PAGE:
Usually, when you see those little icons of payment cards put up on a web page, you assume it’s a list of the cards you can use when you pay for something on the site:
Sometimes, though, it’s a list of cards available to buy.
How does that work?
Let’s take a look.
Like me, you probably get a persistent stream of bogus email from phishers, carders, scammers and the like. They’re trying to trick you out of your money, your passwords and your digital identity.
That’s hardly unexpected. Scamming is, after all, what scammers do.
But sometimes you’ll get legitimate emails from the crooks.
OK, perhaps legitimate is the wrong word. What I mean is that they are overtly proposing criminality – not with you as the victim, but as a co-perpetrator:
In short, they sometimes use marketing EDMs (electronic direct mails – spam, in the vernacular) just like regular, legitimate companies.
They want your details not to steal from you, but to sell you things so you can steal from others:
They’re happy for you to be anonymous – indeed, it’s paradoxically probably slightly safer for them if they don’t know who you are. They only really need to care whether you’re an undercover cop or a genuine crook.
The terminology speaks largely for itself. Scam pages, bank accounts and credit cards are obvious. The others are common in carder-speak:
|CVV||Card Verification Value: the digits stamped on the back (or sometimes on the front) of your card that are not encoded on the magnetic strip. These are often used in online transactions to “prove” you have the card in your hand, not just a skimmed copy of the magstripe data.|
|SSN+DOB||Social Security Number (the closest thing to a national ID number you get in the USA) and date of birth.|
|FULLZ||Detailed (“full”) database records of personally identifiable information. For any individual, this might include full name, address, telephone number, full bank account details, SSN, DOB, employment details, and more.|
|DUMPS||Copies of the raw data off payment card magnetic strips. Handheld or device-mounted skimmers capture and record dumps directly off the card. Modern malware also sniffs for raw card data in memory. Writing a dump to a blank magstripe creates a clone of the skimmed card.|
|PLASTICS||Blank plastic cards for writing dumps onto. They may be plain, if they don’t have to pass human inspection (for example in an ATM). Or they may be counterfeits of cards in circulation, with varying degrees of quality and verisimilitude.|
That’s really all you need to know. Unless you genuinely intend to become a criminal, keep clear of this stuff. Don’t sign up and play around with the Baddies just to see what happens. It’s tempting, but not a good idea.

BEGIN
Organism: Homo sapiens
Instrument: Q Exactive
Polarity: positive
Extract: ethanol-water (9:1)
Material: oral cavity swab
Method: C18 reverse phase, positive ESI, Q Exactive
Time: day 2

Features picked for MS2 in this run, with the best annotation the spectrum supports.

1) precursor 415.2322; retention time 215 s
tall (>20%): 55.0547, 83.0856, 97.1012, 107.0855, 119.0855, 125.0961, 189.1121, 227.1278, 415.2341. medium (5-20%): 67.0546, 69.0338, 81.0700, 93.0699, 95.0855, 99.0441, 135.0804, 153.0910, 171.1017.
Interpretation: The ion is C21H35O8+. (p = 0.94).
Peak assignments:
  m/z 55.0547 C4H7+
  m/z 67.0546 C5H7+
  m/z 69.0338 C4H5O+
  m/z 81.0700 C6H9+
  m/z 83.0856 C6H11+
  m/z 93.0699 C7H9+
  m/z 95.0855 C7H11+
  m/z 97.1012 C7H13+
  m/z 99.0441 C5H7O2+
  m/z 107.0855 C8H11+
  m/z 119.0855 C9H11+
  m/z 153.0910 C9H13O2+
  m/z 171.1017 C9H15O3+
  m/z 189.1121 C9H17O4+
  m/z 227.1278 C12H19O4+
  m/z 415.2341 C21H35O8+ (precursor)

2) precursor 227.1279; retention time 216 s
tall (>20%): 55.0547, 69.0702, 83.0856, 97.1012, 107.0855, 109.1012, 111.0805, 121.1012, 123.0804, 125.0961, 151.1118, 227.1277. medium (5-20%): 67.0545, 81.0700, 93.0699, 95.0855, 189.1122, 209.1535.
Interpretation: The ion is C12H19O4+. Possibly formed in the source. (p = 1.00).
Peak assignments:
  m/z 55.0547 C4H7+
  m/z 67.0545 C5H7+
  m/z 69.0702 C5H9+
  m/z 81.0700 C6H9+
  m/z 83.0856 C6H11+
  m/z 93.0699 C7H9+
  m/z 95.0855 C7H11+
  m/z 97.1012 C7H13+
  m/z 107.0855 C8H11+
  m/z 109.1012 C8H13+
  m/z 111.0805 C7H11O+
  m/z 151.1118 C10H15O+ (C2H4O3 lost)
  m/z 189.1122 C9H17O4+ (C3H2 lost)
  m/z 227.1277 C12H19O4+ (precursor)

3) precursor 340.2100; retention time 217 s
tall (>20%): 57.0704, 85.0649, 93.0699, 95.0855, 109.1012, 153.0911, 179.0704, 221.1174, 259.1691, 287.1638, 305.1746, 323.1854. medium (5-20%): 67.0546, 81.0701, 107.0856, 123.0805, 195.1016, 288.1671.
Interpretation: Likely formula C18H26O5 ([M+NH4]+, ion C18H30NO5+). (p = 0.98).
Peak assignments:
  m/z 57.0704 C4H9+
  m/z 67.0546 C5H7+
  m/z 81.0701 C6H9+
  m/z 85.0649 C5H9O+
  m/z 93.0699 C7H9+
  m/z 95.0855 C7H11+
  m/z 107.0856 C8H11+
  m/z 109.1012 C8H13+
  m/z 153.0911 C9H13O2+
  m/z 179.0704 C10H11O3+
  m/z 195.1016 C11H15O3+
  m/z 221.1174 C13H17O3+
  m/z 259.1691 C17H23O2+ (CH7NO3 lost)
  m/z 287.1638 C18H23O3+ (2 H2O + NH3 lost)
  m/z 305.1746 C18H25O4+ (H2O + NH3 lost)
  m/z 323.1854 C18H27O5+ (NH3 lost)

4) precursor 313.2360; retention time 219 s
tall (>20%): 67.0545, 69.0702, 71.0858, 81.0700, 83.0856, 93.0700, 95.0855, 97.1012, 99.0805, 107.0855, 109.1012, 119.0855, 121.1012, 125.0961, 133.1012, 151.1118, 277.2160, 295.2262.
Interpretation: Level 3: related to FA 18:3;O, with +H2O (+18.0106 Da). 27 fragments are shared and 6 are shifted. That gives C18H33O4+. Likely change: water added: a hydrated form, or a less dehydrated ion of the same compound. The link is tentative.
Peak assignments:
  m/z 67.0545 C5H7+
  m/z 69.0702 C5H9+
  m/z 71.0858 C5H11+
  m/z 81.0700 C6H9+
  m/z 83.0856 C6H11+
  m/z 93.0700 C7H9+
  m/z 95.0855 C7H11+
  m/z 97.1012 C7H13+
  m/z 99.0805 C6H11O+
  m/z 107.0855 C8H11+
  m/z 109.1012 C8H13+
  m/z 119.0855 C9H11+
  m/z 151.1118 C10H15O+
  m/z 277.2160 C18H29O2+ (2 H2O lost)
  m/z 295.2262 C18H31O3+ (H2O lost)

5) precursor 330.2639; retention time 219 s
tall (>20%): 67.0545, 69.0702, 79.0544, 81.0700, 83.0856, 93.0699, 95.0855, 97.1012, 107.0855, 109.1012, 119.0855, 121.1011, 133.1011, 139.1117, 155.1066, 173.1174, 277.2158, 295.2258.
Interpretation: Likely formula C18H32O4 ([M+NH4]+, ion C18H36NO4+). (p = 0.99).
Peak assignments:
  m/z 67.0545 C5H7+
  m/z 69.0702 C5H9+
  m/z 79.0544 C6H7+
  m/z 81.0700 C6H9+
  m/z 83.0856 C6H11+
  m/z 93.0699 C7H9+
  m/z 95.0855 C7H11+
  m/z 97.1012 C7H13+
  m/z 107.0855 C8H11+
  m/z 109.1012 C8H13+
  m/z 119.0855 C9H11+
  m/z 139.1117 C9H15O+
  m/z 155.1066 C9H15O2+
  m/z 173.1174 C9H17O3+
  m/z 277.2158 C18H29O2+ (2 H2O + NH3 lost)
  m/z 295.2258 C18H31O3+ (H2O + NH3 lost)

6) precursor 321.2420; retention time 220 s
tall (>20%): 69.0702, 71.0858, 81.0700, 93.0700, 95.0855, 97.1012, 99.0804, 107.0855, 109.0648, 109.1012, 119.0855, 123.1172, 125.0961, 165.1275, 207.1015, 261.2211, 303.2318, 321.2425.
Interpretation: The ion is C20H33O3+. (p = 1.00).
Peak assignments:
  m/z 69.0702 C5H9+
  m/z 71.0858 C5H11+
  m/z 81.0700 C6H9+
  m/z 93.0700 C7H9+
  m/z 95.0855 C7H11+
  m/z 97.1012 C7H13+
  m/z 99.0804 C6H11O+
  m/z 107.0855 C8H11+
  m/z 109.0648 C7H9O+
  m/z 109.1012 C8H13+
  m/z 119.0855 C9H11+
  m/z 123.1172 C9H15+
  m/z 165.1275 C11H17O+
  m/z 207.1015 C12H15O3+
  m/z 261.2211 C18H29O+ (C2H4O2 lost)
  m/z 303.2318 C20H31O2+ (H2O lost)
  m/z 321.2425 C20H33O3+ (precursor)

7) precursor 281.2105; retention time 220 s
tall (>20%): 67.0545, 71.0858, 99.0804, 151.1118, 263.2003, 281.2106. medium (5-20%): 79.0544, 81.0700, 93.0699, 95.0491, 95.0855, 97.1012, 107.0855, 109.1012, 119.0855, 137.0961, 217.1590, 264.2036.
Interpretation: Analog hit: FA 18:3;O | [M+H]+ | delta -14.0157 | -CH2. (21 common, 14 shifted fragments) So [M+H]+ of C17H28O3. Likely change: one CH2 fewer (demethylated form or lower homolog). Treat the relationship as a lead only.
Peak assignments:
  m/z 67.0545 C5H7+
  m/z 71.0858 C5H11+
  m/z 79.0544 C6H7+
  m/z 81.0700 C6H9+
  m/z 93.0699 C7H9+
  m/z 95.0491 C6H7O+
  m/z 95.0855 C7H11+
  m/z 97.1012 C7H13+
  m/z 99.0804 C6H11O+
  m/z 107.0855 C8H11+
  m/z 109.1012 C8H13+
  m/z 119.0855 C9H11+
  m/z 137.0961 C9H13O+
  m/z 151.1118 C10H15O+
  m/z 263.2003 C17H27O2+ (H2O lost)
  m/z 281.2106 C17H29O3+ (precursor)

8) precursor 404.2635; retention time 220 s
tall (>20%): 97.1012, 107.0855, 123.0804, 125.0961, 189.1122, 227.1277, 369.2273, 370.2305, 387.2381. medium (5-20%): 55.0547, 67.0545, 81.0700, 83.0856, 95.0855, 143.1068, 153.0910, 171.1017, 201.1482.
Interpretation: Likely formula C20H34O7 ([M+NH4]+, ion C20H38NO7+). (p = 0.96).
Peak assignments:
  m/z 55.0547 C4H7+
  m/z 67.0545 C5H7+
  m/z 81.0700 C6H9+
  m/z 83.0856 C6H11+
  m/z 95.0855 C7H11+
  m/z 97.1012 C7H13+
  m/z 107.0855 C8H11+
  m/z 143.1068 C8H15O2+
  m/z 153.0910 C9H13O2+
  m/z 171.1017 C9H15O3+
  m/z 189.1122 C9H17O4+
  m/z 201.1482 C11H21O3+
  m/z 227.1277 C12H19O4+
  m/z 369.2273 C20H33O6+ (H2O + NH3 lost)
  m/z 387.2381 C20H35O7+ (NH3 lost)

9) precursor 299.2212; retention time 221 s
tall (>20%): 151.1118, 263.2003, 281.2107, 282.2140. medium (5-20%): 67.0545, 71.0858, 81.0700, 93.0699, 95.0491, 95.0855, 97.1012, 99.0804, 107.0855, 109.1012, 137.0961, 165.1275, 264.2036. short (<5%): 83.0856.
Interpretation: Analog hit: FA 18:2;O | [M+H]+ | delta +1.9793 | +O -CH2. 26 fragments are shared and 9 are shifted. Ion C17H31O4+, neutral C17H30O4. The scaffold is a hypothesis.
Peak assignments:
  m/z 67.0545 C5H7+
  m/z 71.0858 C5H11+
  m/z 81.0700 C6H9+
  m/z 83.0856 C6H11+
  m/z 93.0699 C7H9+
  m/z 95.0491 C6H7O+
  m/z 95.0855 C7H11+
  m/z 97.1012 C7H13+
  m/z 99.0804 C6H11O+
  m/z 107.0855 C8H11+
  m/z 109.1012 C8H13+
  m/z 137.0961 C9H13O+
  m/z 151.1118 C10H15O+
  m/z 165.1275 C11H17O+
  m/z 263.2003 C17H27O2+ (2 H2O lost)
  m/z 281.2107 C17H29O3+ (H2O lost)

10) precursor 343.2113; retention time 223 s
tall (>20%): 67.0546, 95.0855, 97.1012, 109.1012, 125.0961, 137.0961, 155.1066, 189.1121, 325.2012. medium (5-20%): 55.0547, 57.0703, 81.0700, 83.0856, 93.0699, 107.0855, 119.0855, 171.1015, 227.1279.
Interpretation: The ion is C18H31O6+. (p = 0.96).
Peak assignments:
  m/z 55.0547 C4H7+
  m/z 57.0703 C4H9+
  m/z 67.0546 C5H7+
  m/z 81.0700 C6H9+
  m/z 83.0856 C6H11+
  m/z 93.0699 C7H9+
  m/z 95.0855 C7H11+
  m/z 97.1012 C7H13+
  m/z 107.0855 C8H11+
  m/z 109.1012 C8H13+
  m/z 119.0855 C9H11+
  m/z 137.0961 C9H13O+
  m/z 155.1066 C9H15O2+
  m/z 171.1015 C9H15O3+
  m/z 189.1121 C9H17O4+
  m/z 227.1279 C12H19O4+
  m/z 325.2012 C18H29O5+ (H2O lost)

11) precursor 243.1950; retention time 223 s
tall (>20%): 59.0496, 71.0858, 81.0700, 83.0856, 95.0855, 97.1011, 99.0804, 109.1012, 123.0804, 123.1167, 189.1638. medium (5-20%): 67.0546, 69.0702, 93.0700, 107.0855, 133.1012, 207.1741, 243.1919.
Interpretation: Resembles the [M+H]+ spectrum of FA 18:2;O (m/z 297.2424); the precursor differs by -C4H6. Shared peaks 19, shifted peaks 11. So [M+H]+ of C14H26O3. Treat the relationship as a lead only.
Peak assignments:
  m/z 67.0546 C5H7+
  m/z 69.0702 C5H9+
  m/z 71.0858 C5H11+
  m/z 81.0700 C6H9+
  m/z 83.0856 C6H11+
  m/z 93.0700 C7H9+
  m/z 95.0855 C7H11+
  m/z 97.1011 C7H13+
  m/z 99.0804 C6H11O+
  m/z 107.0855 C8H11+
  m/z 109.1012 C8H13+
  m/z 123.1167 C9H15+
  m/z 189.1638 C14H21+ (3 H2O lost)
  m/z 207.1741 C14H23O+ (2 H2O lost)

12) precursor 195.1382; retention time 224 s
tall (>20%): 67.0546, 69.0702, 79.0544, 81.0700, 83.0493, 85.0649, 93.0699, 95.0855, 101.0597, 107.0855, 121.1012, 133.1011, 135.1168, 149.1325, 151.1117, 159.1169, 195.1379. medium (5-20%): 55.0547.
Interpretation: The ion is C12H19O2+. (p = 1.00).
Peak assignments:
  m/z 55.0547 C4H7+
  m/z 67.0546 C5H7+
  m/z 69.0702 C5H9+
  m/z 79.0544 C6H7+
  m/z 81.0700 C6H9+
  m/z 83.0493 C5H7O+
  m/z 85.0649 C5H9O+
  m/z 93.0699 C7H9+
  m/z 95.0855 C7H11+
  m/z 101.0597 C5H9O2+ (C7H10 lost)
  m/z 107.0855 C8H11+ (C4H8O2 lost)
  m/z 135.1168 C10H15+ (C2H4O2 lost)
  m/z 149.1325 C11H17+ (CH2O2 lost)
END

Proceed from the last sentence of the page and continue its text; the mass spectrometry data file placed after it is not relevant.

It’s hard to keep perfectly anonymous online (whatever the legislators who are baying for yet more internet surveillance regulations might say). And if you aren’t as anonymous as you think, you might well end up on the radar screens of both the crooks and the cops.
As Mr Miyagi, of Karate Kid fame, pointed out, “Best way to avoid punch – no be there.”
5 comments on “Credit card fraud – want to join the party?”
Good article. Informative with a lack of moral highground.
Agree, good article. But in the EU we use CSC instead of CVV. Also in the UK we don't have a 'social security number, instead we have a National Insurance Number (NI number). We don't have a National ID number, as yet! I believe many mainland European countries do have a national ID scheme.
You'll need to extrapolate (is that the right word here?) to non-US regions.
For SSN read "whatever is the closest thing to an ID number you have in your country". For CVV there are many synonyms – CSC, CVD, CVC and various permutations of "validation", "security", "card" and "code".
This was a very informative piece well done to the writer, and like the writer says avoid at all cost, you don't want to get into trouble because of my curiosity.
You should get lots of new readers now – with the headline 'Credit card fraud – want to join the party?' A space to put your email address and a button that says 'Do It!' right underneath… Made me chuckle; brilliant article though Paul – well done.